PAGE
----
Ex-Goldman Sachs VP rips bank’s ‘man’s world’ culture: ‘cried in the bathroom’

A former Goldman Sachs vice president gave up her annual salary at the Wall Street giant two years ago to become a novelist because of a “man’s world” culture where female employees “don’t feel valued.” He said he quit his six-figure job.

Lindsay McMillan, who worked in the bank’s marketing department and was promoted to vice president there, said that after six years at Goldman, she was one of the few to give up a promising career because of her “feminine He wrote that this was because he felt the need to “keep his side hidden.” The women in her department.

She said her demanding schedule of 7am to 10pm every day, plus long hours on weekends, was dictated by “something imposed by male leaders”. According to her essay published in Business Insider:

“Under my desk was a pair of black pumps that I called ‘Hollywood heels,'” she wrote. “When I put it on every morning, I was expressing a thick-skinned character who thrives in a man’s world.”

Lindsay McMillan wrote an essay about her experience working at Goldman Sachs. Lindsey McMillan/Instagram

As the only woman on a team of 20 investors, Ms. McMillan writes, “To succeed, I had to emulate the male ways.”

“I wore pantsuits and suppressed my personality,” McMillan wrote, citing the recent exodus of high-ranking women from Goldman and allegations that female staffers suffered sexual pay discrimination and sexual harassment. He also mentioned a $215 million class action lawsuit settlement.

“I played golf, talked about soccer, and cried in a bathroom stall so no one would see me crying at my desk,” McMillan wrote.

According to her essay, when McMillan used an exclamation point in an email, she was told to stop.

“My original ideas were thwarted,” she writes.

When McMillan baked cookies for her coworkers and brought them to the office, she said she was told she should have “built a financial model instead of baking.”

In his essay, McMillan wrote that Goldman was a “boys-only” culture. Lindsay McMillan/X

McMillan wrote that after posting the poem on her Instagram account, she received “negative comments” from colleagues “about how emotional the poem was.”

Despite rising to the rank of vice president at age 28, McMillan writes, “I ended up burning out, not because of the job itself, but because of the parts of myself that I had to dull in the process.” .

“An internal balancing act forced me out,” she wrote.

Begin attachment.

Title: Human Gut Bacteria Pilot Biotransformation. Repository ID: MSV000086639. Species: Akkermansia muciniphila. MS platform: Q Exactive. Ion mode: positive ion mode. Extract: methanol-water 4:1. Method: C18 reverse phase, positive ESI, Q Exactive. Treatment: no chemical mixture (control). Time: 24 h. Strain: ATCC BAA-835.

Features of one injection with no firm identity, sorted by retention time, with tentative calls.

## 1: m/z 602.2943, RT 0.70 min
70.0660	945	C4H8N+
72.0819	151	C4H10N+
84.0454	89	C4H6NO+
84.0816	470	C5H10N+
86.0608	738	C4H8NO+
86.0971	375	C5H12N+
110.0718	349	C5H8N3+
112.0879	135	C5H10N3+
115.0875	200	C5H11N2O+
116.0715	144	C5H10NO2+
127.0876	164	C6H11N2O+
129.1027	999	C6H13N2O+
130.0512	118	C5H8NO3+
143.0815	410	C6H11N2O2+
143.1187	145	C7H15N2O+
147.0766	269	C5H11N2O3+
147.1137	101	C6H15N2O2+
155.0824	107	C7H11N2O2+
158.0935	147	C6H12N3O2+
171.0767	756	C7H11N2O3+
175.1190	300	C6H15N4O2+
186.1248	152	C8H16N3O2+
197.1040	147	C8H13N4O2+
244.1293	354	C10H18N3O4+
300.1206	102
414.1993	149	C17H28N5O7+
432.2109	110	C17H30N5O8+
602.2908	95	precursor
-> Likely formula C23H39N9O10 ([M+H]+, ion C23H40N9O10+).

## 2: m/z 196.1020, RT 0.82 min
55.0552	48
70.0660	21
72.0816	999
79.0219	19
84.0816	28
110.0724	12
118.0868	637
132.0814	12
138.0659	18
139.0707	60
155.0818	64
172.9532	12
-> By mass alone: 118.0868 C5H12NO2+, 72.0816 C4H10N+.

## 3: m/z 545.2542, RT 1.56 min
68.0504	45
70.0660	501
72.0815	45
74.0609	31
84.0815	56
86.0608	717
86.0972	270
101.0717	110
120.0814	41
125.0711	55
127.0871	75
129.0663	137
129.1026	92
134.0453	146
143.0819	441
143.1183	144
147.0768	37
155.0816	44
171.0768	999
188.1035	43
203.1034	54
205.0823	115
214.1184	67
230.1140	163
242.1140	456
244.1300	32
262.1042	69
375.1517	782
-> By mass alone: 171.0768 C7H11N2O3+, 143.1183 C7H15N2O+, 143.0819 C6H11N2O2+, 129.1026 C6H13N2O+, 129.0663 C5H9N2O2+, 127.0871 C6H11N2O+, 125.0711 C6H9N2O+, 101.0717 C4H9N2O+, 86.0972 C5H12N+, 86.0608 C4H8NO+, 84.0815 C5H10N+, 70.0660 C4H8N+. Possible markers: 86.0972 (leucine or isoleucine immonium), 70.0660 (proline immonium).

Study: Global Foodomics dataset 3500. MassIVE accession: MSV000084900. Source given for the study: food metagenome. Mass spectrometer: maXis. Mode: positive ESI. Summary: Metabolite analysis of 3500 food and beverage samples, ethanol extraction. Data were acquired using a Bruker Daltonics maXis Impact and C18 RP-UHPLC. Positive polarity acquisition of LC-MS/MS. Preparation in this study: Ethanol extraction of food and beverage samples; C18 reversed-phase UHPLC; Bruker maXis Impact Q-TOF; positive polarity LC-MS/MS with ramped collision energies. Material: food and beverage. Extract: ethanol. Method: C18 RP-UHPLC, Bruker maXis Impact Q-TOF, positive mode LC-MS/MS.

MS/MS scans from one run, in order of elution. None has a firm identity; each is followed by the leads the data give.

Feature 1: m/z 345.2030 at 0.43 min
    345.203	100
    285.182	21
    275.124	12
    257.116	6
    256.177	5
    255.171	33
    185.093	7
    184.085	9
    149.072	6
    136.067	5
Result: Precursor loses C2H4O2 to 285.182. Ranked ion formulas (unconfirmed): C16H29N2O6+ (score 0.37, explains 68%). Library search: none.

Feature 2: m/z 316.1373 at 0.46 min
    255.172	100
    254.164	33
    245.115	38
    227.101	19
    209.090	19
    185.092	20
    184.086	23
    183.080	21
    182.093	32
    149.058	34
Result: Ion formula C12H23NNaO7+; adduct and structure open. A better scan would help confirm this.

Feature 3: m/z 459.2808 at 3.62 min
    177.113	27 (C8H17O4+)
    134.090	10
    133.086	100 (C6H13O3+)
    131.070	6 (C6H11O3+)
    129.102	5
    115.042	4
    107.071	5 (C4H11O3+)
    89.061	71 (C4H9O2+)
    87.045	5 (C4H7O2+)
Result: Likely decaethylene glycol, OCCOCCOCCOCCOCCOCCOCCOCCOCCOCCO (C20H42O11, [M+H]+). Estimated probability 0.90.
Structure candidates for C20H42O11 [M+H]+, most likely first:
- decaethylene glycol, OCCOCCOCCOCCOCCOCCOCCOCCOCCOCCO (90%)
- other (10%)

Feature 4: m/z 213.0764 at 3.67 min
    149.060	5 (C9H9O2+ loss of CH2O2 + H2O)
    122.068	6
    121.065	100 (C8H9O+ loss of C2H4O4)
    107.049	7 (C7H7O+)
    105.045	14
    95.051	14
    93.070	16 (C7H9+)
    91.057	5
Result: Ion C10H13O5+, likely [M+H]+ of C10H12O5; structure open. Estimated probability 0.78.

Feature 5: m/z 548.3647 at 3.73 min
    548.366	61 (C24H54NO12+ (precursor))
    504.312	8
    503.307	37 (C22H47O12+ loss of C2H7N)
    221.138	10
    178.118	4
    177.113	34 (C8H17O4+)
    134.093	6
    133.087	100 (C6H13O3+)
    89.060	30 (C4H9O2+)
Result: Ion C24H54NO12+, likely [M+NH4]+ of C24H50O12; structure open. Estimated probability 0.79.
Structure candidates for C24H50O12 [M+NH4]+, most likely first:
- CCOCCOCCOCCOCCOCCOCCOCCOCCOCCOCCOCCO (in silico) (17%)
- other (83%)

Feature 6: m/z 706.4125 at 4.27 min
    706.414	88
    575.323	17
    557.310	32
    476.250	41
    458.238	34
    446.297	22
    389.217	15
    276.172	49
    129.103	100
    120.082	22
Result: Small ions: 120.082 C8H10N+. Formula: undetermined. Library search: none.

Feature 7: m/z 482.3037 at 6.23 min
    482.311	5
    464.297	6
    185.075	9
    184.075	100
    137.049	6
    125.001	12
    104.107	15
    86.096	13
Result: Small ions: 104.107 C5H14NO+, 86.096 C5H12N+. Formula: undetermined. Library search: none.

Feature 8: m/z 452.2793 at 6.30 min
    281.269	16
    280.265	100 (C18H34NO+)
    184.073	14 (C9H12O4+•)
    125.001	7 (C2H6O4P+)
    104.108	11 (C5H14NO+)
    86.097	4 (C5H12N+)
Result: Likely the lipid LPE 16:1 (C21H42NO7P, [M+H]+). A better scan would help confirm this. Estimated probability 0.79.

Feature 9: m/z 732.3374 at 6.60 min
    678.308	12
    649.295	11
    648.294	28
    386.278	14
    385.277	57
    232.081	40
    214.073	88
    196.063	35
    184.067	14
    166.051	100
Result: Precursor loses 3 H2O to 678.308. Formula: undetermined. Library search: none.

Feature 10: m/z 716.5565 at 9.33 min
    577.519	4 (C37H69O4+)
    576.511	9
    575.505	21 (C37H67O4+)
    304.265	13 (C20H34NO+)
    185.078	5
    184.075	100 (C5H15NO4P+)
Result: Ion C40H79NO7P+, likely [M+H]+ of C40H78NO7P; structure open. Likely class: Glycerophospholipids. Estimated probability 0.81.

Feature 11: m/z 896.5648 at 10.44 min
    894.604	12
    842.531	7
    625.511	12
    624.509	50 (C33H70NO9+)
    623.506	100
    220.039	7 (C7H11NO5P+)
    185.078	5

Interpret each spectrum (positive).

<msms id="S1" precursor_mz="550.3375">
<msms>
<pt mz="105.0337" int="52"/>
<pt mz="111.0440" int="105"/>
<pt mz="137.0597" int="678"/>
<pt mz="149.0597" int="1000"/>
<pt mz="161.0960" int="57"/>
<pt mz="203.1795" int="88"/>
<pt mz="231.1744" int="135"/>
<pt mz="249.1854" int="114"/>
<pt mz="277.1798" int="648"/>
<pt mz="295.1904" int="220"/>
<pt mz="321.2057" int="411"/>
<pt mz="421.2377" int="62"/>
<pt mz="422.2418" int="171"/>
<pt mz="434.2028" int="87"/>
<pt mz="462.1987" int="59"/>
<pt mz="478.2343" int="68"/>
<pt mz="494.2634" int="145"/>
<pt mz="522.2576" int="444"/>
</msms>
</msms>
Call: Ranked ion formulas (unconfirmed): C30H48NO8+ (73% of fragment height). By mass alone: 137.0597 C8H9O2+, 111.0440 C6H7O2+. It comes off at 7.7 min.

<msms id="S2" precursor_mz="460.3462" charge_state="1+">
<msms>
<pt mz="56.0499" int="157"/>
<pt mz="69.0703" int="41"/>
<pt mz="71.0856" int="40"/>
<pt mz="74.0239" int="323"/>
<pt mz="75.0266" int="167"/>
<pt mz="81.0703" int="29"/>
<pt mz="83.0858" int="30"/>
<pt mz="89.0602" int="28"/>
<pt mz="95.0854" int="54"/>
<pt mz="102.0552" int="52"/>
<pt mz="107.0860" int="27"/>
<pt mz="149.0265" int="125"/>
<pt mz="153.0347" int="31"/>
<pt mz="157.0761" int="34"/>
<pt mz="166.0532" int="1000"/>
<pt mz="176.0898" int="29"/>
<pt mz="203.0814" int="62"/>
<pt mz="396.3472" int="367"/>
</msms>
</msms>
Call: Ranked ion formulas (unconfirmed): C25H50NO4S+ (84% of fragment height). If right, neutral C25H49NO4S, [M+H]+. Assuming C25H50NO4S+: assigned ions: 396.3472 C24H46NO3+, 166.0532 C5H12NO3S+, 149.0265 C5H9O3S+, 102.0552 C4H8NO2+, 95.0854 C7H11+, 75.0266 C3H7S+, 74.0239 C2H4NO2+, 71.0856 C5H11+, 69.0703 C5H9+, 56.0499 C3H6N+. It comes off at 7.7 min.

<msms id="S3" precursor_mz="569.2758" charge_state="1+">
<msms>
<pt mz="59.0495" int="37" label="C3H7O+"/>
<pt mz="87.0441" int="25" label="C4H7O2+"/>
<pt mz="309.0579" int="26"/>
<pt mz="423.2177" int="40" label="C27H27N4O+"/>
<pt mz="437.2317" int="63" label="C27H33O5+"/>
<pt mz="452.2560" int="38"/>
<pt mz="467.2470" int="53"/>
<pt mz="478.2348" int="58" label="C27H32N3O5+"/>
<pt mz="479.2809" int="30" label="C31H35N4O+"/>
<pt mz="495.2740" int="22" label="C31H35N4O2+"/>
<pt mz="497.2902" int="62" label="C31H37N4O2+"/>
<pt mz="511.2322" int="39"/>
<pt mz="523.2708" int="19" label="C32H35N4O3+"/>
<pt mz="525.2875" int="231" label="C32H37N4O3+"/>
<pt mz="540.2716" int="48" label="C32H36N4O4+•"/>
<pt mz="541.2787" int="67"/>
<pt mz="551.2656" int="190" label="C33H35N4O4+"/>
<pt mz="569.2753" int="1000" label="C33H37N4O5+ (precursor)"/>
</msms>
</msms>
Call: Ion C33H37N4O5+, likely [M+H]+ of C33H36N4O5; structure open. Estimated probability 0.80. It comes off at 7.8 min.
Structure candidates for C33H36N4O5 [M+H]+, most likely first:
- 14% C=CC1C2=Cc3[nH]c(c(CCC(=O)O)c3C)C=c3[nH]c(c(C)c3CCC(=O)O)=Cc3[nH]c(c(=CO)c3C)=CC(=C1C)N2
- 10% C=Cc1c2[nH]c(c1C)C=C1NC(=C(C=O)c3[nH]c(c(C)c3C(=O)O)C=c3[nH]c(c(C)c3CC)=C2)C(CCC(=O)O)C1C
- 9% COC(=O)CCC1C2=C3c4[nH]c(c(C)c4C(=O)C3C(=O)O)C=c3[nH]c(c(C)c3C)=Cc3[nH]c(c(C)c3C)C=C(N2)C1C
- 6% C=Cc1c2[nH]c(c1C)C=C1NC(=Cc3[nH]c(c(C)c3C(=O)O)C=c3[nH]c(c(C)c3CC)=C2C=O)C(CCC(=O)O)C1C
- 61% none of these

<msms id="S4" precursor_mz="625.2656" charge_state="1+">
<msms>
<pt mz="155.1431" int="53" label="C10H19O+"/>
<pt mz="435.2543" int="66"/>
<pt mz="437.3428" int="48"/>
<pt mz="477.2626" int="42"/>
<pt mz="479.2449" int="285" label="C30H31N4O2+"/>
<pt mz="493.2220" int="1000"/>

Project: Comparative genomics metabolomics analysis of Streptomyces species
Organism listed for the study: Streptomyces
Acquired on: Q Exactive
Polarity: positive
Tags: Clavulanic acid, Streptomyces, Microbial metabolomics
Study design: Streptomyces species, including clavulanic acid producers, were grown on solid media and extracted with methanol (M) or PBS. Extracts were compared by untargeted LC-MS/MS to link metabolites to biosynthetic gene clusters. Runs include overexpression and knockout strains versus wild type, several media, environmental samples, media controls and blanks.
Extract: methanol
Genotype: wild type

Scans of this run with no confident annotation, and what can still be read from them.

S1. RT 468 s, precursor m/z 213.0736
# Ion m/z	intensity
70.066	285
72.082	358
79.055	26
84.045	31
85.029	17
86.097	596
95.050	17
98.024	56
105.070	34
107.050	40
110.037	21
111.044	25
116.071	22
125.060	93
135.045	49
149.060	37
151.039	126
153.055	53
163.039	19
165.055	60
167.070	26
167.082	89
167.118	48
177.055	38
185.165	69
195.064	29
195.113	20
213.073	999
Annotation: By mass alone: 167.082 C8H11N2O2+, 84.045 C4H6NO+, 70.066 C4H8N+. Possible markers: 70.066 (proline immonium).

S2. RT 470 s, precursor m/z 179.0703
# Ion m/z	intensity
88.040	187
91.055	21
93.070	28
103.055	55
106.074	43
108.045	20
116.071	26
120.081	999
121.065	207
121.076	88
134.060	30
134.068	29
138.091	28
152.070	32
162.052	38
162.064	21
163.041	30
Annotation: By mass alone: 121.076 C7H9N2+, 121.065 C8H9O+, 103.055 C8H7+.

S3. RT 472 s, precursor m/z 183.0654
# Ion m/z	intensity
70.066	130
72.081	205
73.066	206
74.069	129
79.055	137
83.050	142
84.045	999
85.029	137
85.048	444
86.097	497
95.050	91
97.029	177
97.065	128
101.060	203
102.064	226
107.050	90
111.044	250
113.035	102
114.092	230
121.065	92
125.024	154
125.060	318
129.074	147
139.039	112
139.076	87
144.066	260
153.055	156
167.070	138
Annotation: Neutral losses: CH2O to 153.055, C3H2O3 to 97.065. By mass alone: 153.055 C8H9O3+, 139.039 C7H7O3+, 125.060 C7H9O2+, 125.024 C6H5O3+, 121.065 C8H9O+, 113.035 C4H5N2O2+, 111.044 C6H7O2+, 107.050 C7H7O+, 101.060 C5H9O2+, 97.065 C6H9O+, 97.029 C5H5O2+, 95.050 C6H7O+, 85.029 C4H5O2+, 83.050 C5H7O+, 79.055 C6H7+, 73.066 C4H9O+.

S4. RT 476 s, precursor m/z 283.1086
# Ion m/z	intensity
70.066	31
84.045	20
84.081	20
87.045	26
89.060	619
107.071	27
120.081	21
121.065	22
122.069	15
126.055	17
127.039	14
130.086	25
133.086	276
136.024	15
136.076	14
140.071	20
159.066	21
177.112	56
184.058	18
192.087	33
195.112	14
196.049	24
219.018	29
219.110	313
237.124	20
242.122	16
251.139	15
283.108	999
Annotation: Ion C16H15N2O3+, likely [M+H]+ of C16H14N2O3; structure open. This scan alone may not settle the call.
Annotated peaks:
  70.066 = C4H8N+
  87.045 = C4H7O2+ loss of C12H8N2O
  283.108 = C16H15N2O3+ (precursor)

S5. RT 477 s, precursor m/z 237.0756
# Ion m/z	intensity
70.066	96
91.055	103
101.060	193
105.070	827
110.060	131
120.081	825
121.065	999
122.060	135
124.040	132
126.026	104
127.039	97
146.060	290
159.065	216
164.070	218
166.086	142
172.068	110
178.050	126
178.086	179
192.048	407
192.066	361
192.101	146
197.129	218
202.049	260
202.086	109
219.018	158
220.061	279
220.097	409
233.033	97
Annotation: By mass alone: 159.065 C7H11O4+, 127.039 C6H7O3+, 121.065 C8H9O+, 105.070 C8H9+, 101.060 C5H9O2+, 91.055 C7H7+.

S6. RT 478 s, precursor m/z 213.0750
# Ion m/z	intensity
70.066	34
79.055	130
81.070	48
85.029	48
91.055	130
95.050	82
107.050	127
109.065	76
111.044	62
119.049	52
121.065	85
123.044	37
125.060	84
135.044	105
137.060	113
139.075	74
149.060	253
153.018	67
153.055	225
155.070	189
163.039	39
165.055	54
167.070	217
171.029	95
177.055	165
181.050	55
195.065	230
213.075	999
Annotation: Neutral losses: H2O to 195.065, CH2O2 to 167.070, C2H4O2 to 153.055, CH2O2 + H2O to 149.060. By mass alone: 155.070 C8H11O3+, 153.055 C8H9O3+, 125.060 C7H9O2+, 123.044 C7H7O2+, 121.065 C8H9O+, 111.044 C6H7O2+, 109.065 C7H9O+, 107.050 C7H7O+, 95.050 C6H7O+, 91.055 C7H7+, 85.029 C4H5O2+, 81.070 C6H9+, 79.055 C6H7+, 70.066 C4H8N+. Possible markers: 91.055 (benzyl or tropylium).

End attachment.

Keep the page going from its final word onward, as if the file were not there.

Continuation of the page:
Ms McMillan said “male leadership” dictated her grueling hours at the bank. Lindsay McMillan/X

The Post has reached out to MacMillan and Goldman Sachs for comment.

After Business Insider published the article on its website on Tuesday, Ms. McMillan wrote on LinkedIn that the magazine’s editors “added a sensationalist headline” to her essay “without my permission,” adding that the headline I wrote that it had a subtitle: “The ‘boys only’ culture drove me out.”

“Not only did I not write these words, I made it clear that the headline needed to be about celebrating women, not bashing men,” McMillan wrote on LinkedIn.

Mr. McMillan rose to become vice president of marketing at Goldman, but resigned two years ago. Lindsay McMillan/X

She accused Business Insider of “ignoring my opinions” and “discarding many of the headlines I sent them in favor of clickbait headlines that misrepresented the story.”

“It’s that simple: if our name is on the byline, you give us final approval of the headline,” she wrote.

“Otherwise, you’re just exploiting us.”

The Post has reached out to Business Insider for comment.

Since leaving the financial industry, Mr. McMillan has become a novelist, fulfilling a lifelong dream. Lindsay McMillan/Instagram

In November 2022, McMillan published another essay in Business Insider that appears to contradict some of the claims she recently posted.

In her essay Tuesday, McMillan claimed her male boss forced her to work a “7 a.m. to 10 p.m.” schedule.

But two years ago, she wrote that she had a “good work-life balance, which is rare on Wall Street” and that she was “only working about 50 hours a week.”

McMillan wrote that in 2022, he had no complaints about Goldman.

“Quitting Goldman would probably be easier if I lived up to the stereotype and was working 100-hour weeks feeling miserable,” McMillan wrote at the time, “but I wasn’t.”

Goldman has been plagued by an exodus of female executives in recent months. Reuters

“I never hated my job,” McMillan said, adding that she found the work “intellectually stimulating.”

She reveled in the fact that she “met some amazing mentors and friends while studying.”[ing] It tells the story of the business world from the best people.”

“I loved writing so much that I couldn’t justify continuing it as a hobby anymore.” Macmillan wrote at the time:

The newspaper asked Mr Macmillan for clarification.